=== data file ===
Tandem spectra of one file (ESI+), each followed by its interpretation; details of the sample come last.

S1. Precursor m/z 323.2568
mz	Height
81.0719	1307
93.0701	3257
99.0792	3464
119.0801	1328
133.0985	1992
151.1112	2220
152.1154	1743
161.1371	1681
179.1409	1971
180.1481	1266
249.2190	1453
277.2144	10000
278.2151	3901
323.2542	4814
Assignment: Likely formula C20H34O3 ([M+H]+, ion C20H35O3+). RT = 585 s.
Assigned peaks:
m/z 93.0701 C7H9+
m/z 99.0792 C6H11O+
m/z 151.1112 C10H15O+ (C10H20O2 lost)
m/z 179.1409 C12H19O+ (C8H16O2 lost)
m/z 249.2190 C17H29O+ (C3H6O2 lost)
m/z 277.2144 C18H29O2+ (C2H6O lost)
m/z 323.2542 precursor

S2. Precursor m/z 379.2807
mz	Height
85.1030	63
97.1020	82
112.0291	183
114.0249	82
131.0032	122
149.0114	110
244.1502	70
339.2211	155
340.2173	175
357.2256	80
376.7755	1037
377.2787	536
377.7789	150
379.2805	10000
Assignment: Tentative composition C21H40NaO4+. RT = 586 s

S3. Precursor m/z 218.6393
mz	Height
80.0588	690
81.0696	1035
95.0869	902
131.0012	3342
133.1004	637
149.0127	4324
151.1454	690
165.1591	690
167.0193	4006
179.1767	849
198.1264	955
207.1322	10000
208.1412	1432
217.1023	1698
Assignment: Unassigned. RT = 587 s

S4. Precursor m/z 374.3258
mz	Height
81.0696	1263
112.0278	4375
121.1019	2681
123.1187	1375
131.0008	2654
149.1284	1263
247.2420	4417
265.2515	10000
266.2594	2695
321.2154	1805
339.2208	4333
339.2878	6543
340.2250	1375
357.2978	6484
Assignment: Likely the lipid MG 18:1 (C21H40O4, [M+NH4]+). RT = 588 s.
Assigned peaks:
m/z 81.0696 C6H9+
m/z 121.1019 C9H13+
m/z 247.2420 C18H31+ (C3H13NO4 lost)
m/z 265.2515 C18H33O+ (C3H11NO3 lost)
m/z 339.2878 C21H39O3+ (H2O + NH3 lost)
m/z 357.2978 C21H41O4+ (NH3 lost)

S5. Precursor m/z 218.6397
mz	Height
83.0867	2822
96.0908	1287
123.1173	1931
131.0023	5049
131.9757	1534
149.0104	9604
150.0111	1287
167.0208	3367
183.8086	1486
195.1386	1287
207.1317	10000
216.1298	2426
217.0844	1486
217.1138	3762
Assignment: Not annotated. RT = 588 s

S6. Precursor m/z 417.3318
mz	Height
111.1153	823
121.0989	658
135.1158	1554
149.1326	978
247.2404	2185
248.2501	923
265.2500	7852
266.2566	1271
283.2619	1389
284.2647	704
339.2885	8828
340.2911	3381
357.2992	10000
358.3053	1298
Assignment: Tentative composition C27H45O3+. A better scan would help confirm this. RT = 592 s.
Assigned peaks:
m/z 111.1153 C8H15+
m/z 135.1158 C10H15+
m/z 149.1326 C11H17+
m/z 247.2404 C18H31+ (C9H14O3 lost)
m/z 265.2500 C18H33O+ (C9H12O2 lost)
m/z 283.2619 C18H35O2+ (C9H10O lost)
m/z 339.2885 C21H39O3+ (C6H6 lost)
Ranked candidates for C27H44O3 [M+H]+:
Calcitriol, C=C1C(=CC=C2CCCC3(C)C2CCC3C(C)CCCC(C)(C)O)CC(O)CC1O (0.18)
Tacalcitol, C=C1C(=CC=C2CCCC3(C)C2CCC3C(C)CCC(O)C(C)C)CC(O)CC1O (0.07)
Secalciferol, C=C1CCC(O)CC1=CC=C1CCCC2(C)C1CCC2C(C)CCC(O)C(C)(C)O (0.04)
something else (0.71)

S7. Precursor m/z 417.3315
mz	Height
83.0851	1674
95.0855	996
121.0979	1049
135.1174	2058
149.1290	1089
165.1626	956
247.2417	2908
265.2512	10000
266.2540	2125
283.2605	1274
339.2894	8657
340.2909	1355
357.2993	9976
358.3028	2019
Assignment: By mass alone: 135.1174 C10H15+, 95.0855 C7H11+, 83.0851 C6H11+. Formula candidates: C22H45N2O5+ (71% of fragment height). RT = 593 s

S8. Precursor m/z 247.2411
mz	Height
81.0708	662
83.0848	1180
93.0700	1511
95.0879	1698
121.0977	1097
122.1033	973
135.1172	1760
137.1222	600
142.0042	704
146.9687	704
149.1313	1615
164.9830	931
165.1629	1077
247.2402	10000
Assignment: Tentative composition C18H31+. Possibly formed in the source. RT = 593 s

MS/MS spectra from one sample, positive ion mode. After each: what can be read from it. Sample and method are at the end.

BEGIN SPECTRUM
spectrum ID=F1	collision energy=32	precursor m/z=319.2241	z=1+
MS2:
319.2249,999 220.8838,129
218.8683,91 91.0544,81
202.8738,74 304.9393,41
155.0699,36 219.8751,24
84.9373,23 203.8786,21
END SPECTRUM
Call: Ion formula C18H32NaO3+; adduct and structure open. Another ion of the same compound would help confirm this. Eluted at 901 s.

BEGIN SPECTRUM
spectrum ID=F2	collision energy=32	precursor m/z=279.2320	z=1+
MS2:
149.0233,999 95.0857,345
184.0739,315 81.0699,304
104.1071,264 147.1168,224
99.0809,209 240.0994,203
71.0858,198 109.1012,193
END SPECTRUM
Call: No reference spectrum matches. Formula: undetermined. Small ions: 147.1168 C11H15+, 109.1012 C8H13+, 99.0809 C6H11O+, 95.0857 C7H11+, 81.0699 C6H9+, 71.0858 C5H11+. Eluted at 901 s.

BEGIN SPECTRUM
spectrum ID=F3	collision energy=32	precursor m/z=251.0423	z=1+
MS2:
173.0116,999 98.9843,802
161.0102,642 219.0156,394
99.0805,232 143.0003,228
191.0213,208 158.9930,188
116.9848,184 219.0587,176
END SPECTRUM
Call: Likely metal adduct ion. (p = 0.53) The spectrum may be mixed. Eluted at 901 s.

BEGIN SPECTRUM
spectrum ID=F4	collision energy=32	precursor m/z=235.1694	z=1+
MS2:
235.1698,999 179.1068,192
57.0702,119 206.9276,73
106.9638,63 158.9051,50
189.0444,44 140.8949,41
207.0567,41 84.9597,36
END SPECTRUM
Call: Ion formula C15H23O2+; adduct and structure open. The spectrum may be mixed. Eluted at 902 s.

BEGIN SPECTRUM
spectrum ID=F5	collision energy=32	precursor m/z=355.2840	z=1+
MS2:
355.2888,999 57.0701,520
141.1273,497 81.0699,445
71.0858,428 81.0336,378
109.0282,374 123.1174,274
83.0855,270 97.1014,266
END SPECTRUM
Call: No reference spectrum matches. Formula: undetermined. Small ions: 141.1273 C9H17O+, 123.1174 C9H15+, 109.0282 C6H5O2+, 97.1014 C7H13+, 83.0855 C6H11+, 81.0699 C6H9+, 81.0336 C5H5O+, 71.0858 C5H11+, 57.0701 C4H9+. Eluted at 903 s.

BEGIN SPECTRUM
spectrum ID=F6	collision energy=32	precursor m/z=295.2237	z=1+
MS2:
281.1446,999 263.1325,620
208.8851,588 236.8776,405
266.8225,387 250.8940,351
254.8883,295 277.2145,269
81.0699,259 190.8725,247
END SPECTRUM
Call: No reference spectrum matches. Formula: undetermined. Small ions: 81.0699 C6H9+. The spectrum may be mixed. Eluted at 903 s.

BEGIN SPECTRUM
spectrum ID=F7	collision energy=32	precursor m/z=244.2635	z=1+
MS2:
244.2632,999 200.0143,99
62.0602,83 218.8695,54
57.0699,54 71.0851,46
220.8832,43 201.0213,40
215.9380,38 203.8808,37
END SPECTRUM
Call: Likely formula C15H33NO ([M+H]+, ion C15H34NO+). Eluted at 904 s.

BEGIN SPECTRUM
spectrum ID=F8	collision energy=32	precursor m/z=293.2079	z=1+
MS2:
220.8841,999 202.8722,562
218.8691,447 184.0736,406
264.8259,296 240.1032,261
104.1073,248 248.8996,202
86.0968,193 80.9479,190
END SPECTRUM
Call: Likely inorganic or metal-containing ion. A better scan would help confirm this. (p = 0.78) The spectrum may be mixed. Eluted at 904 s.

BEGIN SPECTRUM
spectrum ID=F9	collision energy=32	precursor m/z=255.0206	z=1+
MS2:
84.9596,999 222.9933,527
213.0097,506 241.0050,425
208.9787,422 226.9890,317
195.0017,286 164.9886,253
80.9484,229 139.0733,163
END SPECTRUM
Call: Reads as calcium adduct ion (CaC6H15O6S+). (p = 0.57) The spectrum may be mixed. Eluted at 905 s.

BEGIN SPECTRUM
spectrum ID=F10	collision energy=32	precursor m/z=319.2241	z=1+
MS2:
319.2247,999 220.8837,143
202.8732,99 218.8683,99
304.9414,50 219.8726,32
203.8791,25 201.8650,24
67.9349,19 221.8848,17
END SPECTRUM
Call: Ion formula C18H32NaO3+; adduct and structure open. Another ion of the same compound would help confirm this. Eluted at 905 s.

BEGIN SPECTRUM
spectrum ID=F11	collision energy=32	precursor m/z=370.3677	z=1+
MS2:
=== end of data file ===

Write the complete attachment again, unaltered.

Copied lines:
Tandem spectra of one file (ESI+), each followed by its interpretation; details of the sample come last.

S1. Precursor m/z 323.2568
mz	Height
81.0719	1307
93.0701	3257
99.0792	3464
119.0801	1328
133.0985	1992
151.1112	2220
152.1154	1743
161.1371	1681
179.1409	1971
180.1481	1266
249.2190	1453
277.2144	10000
278.2151	3901
323.2542	4814
Assignment: Likely formula C20H34O3 ([M+H]+, ion C20H35O3+). RT = 585 s.
Assigned peaks:
m/z 93.0701 C7H9+
m/z 99.0792 C6H11O+
m/z 151.1112 C10H15O+ (C10H20O2 lost)
m/z 179.1409 C12H19O+ (C8H16O2 lost)
m/z 249.2190 C17H29O+ (C3H6O2 lost)
m/z 277.2144 C18H29O2+ (C2H6O lost)
m/z 323.2542 precursor

S2. Precursor m/z 379.2807
mz	Height
85.1030	63
97.1020	82
112.0291	183
114.0249	82
131.0032	122
149.0114	110
244.1502	70
339.2211	155
340.2173	175
357.2256	80
376.7755	1037
377.2787	536
377.7789	150
379.2805	10000
Assignment: Tentative composition C21H40NaO4+. RT = 586 s

S3. Precursor m/z 218.6393
mz	Height
80.0588	690
81.0696	1035
95.0869	902
131.0012	3342
133.1004	637
149.0127	4324
151.1454	690
165.1591	690
167.0193	4006
179.1767	849
198.1264	955
207.1322	10000
208.1412	1432
217.1023	1698
Assignment: Unassigned. RT = 587 s

S4. Precursor m/z 374.3258
mz	Height
81.0696	1263
112.0278	4375
121.1019	2681
123.1187	1375
131.0008	2654
149.1284	1263
247.2420	4417
265.2515	10000
266.2594	2695
321.2154	1805
339.2208	4333
339.2878	6543
340.2250	1375
357.2978	6484
Assignment: Likely the lipid MG 18:1 (C21H40O4, [M+NH4]+). RT = 588 s.
Assigned peaks:
m/z 81.0696 C6H9+
m/z 121.1019 C9H13+
m/z 247.2420 C18H31+ (C3H13NO4 lost)
m/z 265.2515 C18H33O+ (C3H11NO3 lost)
m/z 339.2878 C21H39O3+ (H2O + NH3 lost)
m/z 357.2978 C21H41O4+ (NH3 lost)

S5. Precursor m/z 218.6397
mz	Height
83.0867	2822
96.0908	1287
123.1173	1931
131.0023	5049
131.9757	1534
149.0104	9604
150.0111	1287
167.0208	3367
183.8086	1486
195.1386	1287
207.1317	10000
216.1298	2426
217.0844	1486
217.1138	3762
Assignment: Not annotated. RT = 588 s

S6. Precursor m/z 417.3318
mz	Height
111.1153	823
121.0989	658
135.1158	1554
149.1326	978
247.2404	2185
248.2501	923
265.2500	7852
266.2566	1271
283.2619	1389
284.2647	704
339.2885	8828
340.2911	3381
357.2992	10000
358.3053	1298
Assignment: Tentative composition C27H45O3+. A better scan would help confirm this. RT = 592 s.
Assigned peaks:
m/z 111.1153 C8H15+
m/z 135.1158 C10H15+
m/z 149.1326 C11H17+
m/z 247.2404 C18H31+ (C9H14O3 lost)
m/z 265.2500 C18H33O+ (C9H12O2 lost)
m/z 283.2619 C18H35O2+ (C9H10O lost)
m/z 339.2885 C21H39O3+ (C6H6 lost)
Ranked candidates for C27H44O3 [M+H]+:
Calcitriol, C=C1C(=CC=C2CCCC3(C)C2CCC3C(C)CCCC(C)(C)O)CC(O)CC1O (0.18)
Tacalcitol, C=C1C(=CC=C2CCCC3(C)C2CCC3C(C)CCC(O)C(C)C)CC(O)CC1O (0.07)
Secalciferol, C=C1CCC(O)CC1=CC=C1CCCC2(C)C1CCC2C(C)CCC(O)C(C)(C)O (0.04)
something else (0.71)

S7. Precursor m/z 417.3315
mz	Height
83.0851	1674
95.0855	996
121.0979	1049
135.1174	2058
149.1290	1089
165.1626	956
247.2417	2908
265.2512	10000
266.2540	2125
283.2605	1274
339.2894	8657
340.2909	1355
357.2993	9976
358.3028	2019
Assignment: By mass alone: 135.1174 C10H15+, 95.0855 C7H11+, 83.0851 C6H11+. Formula candidates: C22H45N2O5+ (71% of fragment height). RT = 593 s

S8. Precursor m/z 247.2411
mz	Height
81.0708	662
83.0848	1180
93.0700	1511
95.0879	1698
121.0977	1097
122.1033	973
135.1172	1760
137.1222	600
142.0042	704
146.9687	704
149.1313	1615
164.9830	931
165.1629	1077
247.2402	10000
Assignment: Tentative composition C18H31+. Possibly formed in the source. RT = 593 s

MS/MS spectra from one sample, positive ion mode. After each: what can be read from it. Sample and method are at the end.

BEGIN SPECTRUM
spectrum ID=F1	collision energy=32	precursor m/z=319.2241	z=1+
MS2:
319.2249,999 220.8838,129
218.8683,91 91.0544,81
202.8738,74 304.9393,41
155.0699,36 219.8751,24
84.9373,23 203.8786,21
END SPECTRUM
Call: Ion formula C18H32NaO3+; adduct and structure open. Another ion of the same compound would help confirm this. Eluted at 901 s.

BEGIN SPECTRUM
spectrum ID=F2	collision energy=32	precursor m/z=279.2320	z=1+
MS2:
149.0233,999 95.0857,345
184.0739,315 81.0699,304
104.1071,264 147.1168,224
99.0809,209 240.0994,203
71.0858,198 109.1012,193
END SPECTRUM
Call: No reference spectrum matches. Formula: undetermined. Small ions: 147.1168 C11H15+, 109.1012 C8H13+, 99.0809 C6H11O+, 95.0857 C7H11+, 81.0699 C6H9+, 71.0858 C5H11+. Eluted at 901 s.

BEGIN SPECTRUM
spectrum ID=F3	collision energy=32	precursor m/z=251.0423	z=1+
MS2:
173.0116,999 98.9843,802
161.0102,642 219.0156,394
99.0805,232 143.0003,228
191.0213,208 158.9930,188
116.9848,184 219.0587,176
END SPECTRUM
Call: Likely metal adduct ion. (p = 0.53) The spectrum may be mixed. Eluted at 901 s.

BEGIN SPECTRUM
spectrum ID=F4	collision energy=32	precursor m/z=235.1694	z=1+
MS2:
235.1698,999 179.1068,192
57.0702,119 206.9276,73
106.9638,63 158.9051,50
189.0444,44 140.8949,41
207.0567,41 84.9597,36
END SPECTRUM
Call: Ion formula C15H23O2+; adduct and structure open. The spectrum may be mixed. Eluted at 902 s.

BEGIN SPECTRUM
spectrum ID=F5	collision energy=32	precursor m/z=355.2840	z=1+
MS2:
355.2888,999 57.0701,520
141.1273,497 81.0699,445
71.0858,428 81.0336,378
109.0282,374 123.1174,274
83.0855,270 97.1014,266
END SPECTRUM
Call: No reference spectrum matches. Formula: undetermined. Small ions: 141.1273 C9H17O+, 123.1174 C9H15+, 109.0282 C6H5O2+, 97.1014 C7H13+, 83.0855 C6H11+, 81.0699 C6H9+, 81.0336 C5H5O+, 71.0858 C5H11+, 57.0701 C4H9+. Eluted at 903 s.

BEGIN SPECTRUM
spectrum ID=F6	collision energy=32	precursor m/z=295.2237	z=1+
MS2:
281.1446,999 263.1325,620
208.8851,588 236.8776,405
266.8225,387 250.8940,351
254.8883,295 277.2145,269
81.0699,259 190.8725,247
END SPECTRUM
Call: No reference spectrum matches. Formula: undetermined. Small ions: 81.0699 C6H9+. The spectrum may be mixed. Eluted at 903 s.

BEGIN SPECTRUM
spectrum ID=F7	collision energy=32	precursor m/z=244.2635	z=1+
MS2:
244.2632,999 200.0143,99
62.0602,83 218.8695,54
57.0699,54 71.0851,46
220.8832,43 201.0213,40
215.9380,38 203.8808,37
END SPECTRUM
Call: Likely formula C15H33NO ([M+H]+, ion C15H34NO+). Eluted at 904 s.

BEGIN SPECTRUM
spectrum ID=F8	collision energy=32	precursor m/z=293.2079	z=1+
MS2:
220.8841,999 202.8722,562
218.8691,447 184.0736,406
264.8259,296 240.1032,261
104.1073,248 248.8996,202
86.0968,193 80.9479,190
END SPECTRUM
Call: Likely inorganic or metal-containing ion. A better scan would help confirm this. (p = 0.78) The spectrum may be mixed. Eluted at 904 s.

BEGIN SPECTRUM
spectrum ID=F9	collision energy=32	precursor m/z=255.0206	z=1+
MS2:
84.9596,999 222.9933,527
213.0097,506 241.0050,425
208.9787,422 226.9890,317
195.0017,286 164.9886,253
80.9484,229 139.0733,163
END SPECTRUM
Call: Reads as calcium adduct ion (CaC6H15O6S+). (p = 0.57) The spectrum may be mixed. Eluted at 905 s.

BEGIN SPECTRUM
spectrum ID=F10	collision energy=32	precursor m/z=319.2241	z=1+
MS2:
319.2247,999 220.8837,143
202.8732,99 218.8683,99
304.9414,50 219.8726,32
203.8791,25 201.8650,24
67.9349,19 221.8848,17
END SPECTRUM
Call: Ion formula C18H32NaO3+; adduct and structure open. Another ion of the same compound would help confirm this. Eluted at 905 s.

BEGIN SPECTRUM
spectrum ID=F11	collision energy=32	precursor m/z=370.3677	z=1+
MS2: